Montréal, April 10, 2018 - The Queens of Egypt exhibition, produced by Pointe-à-Callière in partnership with Turin's Museo Egizio, gives visitors a rare opportunity to fully comprehend the grandeur of Egyptian civilization and its women of power during the New Kingdom. The exhibition delves into the world of the Great Royal Wives, sisters, and daughters of the pharaohs, presenting a captivating picture of these queens and illustrating the diverse and important roles they played in Egyptian society. Their incredible lives unfold during an immersive tour that features over 350 rare, precious, and symbolic objects from this period.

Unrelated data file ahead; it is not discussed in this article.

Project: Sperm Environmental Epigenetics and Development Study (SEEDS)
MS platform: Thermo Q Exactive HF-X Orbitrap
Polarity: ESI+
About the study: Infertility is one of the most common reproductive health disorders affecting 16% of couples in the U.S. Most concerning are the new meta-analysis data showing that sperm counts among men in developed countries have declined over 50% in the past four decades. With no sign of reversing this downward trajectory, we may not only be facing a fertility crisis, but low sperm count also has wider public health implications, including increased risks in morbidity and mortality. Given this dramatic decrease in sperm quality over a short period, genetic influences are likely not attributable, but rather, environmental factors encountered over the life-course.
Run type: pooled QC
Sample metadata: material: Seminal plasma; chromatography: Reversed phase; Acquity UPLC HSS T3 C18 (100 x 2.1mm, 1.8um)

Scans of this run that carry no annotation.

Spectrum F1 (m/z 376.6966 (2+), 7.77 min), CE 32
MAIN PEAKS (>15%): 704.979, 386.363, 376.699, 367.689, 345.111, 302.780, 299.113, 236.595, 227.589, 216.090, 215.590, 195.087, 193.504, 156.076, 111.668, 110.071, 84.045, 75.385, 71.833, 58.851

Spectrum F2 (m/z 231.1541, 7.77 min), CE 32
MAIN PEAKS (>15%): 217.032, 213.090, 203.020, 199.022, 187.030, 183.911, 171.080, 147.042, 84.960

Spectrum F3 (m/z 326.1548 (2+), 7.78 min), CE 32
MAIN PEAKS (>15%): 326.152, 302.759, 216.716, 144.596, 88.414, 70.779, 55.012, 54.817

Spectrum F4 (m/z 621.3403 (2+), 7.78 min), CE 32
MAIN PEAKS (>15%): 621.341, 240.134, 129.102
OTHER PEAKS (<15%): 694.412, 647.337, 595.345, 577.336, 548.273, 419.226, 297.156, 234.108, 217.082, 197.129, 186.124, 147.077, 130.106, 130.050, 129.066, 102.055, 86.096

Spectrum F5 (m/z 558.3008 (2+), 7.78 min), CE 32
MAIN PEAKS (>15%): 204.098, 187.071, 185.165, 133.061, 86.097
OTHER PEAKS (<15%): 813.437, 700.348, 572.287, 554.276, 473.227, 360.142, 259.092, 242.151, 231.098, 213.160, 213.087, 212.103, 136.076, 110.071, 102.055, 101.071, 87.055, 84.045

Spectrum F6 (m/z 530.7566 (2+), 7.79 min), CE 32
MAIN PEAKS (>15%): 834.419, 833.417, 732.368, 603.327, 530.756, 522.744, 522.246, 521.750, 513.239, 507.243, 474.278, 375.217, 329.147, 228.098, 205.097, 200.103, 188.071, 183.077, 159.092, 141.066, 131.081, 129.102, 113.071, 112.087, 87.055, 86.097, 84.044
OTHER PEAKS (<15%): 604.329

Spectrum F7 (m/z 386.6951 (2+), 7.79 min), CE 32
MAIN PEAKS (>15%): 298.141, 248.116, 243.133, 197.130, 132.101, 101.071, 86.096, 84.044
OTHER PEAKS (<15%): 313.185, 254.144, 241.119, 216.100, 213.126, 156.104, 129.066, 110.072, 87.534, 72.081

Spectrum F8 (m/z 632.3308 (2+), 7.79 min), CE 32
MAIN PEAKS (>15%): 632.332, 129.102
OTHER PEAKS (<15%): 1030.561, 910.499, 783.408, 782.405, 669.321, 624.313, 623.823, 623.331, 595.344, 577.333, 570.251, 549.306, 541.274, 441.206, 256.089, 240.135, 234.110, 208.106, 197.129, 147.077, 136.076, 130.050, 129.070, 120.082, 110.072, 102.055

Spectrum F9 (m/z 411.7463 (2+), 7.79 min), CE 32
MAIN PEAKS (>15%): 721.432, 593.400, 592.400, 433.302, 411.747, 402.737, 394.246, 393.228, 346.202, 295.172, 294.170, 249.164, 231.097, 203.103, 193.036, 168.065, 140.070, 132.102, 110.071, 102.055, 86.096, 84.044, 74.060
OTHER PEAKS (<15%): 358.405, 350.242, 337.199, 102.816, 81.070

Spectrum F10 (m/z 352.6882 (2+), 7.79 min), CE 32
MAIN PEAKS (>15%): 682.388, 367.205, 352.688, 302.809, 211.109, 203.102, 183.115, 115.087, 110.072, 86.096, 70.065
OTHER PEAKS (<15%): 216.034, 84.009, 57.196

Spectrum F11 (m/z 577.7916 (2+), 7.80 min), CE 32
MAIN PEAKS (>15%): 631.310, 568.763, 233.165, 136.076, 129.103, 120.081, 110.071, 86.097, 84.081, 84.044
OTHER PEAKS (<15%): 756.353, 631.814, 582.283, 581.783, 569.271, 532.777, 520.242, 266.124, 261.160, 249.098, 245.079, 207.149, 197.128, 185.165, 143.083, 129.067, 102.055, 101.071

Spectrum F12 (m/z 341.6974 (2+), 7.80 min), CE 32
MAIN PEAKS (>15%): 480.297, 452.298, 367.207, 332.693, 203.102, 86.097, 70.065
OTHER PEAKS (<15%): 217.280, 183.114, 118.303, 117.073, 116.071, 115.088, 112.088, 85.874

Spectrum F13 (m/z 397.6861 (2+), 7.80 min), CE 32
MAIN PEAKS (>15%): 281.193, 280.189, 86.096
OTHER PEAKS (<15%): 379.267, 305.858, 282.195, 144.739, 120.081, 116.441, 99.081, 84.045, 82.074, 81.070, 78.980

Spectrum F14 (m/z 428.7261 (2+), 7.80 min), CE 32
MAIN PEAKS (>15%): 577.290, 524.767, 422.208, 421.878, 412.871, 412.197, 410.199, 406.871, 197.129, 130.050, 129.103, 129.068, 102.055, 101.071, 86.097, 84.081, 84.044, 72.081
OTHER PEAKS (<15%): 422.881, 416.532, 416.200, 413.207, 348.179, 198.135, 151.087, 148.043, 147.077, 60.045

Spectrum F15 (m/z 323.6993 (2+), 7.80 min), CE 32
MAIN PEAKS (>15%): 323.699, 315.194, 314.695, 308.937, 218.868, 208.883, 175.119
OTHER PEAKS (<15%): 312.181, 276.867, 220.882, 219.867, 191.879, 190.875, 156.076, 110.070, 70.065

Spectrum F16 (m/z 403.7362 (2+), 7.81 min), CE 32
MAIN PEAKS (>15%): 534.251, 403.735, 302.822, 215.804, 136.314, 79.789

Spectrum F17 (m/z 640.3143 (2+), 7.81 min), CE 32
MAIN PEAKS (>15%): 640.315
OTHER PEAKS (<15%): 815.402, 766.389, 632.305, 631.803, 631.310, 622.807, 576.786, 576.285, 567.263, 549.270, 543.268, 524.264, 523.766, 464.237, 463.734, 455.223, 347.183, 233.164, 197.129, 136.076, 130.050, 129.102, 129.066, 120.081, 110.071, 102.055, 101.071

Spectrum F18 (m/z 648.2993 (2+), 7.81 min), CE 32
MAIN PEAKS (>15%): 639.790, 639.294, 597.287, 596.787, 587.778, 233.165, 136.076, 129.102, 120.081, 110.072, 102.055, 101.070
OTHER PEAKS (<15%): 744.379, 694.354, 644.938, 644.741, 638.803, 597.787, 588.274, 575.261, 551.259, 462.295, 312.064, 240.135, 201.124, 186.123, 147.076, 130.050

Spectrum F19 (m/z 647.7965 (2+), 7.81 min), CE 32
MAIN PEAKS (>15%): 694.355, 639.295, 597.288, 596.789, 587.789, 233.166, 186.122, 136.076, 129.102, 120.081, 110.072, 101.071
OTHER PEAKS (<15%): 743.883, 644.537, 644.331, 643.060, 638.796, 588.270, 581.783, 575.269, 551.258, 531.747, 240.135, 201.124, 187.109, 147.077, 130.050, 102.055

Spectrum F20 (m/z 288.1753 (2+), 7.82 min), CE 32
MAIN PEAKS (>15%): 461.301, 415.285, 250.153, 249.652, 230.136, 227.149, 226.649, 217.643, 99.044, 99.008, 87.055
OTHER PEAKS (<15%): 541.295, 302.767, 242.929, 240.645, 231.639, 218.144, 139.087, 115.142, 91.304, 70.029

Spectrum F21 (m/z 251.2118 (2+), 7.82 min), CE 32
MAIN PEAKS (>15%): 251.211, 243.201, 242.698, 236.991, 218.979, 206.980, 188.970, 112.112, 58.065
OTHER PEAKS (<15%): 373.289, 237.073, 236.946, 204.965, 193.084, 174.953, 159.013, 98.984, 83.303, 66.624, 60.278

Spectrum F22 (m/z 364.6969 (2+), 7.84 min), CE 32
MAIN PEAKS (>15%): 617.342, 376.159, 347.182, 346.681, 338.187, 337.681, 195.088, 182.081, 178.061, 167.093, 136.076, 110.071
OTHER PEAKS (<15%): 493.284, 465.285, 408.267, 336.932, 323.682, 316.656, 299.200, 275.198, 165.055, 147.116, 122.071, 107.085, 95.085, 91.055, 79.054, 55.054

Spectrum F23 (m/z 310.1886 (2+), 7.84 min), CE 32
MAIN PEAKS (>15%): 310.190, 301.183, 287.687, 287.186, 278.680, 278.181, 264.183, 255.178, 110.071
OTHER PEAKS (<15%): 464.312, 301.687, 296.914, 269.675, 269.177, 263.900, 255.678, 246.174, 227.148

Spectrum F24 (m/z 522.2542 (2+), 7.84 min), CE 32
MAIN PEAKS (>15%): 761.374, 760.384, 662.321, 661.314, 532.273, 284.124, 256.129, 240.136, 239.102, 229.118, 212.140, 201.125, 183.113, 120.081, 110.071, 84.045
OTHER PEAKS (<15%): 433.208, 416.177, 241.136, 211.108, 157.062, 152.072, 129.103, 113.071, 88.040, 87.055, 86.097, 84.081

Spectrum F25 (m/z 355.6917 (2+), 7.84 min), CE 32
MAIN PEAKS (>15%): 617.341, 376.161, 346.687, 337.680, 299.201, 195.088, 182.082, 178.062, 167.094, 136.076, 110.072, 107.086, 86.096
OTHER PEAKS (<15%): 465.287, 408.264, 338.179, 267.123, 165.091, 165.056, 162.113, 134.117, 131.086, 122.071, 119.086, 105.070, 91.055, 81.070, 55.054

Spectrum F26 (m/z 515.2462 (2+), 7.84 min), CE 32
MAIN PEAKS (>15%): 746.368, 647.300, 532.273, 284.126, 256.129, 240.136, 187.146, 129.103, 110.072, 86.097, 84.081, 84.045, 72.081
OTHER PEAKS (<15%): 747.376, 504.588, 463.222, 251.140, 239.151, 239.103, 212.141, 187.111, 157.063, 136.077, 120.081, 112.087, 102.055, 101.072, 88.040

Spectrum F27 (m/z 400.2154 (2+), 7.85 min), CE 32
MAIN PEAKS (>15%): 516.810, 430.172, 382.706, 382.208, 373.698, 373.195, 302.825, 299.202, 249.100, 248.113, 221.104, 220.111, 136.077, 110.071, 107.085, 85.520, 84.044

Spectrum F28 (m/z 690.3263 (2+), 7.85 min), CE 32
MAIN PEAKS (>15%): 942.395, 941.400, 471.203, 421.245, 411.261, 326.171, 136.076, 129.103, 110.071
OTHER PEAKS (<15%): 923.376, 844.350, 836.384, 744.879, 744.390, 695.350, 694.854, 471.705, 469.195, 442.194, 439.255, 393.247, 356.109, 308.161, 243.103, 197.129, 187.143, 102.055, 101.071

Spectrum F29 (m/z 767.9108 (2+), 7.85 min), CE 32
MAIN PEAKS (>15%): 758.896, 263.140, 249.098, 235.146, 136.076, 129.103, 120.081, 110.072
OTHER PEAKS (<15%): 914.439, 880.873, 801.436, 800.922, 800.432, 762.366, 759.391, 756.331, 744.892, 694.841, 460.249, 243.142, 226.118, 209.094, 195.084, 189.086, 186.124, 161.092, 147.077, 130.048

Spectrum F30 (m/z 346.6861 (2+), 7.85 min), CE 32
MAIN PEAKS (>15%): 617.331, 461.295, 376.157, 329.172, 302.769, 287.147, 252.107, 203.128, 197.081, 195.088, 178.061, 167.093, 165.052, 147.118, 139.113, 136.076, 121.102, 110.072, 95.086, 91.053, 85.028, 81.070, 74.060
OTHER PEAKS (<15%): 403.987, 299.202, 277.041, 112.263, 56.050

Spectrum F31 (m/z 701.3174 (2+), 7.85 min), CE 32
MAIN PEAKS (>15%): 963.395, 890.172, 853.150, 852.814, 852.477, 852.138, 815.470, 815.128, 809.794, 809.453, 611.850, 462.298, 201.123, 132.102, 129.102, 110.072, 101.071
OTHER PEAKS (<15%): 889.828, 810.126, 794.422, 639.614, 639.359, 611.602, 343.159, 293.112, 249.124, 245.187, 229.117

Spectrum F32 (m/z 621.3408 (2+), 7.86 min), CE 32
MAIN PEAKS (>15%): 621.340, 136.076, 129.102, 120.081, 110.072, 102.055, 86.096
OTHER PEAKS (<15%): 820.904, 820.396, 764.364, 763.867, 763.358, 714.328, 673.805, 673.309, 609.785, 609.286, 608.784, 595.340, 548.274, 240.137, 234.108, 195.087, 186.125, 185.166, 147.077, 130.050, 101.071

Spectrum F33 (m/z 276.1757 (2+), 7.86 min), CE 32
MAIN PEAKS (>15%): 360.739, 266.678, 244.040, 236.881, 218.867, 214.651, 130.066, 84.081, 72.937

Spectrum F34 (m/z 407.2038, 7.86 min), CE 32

"Throughout history, women's stories have so often been obscured, but these Egyptian women of power played an important role in society. I hope that the tribute we pay to the queens of Egypt in this exhibition, and the exceptional quality of the objects presented, will remind visitors of how instrumental this society's contributions were. Ancient Egypt gave us ingenious irrigation canals; master artisans; incredible architecture in their temples, palaces, and villages; elegance in body care; and strong, intelligent women of power who had a great appreciation for beauty and meaning. We have so much to learn from their immense legacy," notes Pointe-à-Callière's executive director, Francine Lelièvre.
The splendour and mystery of Ancient Egypt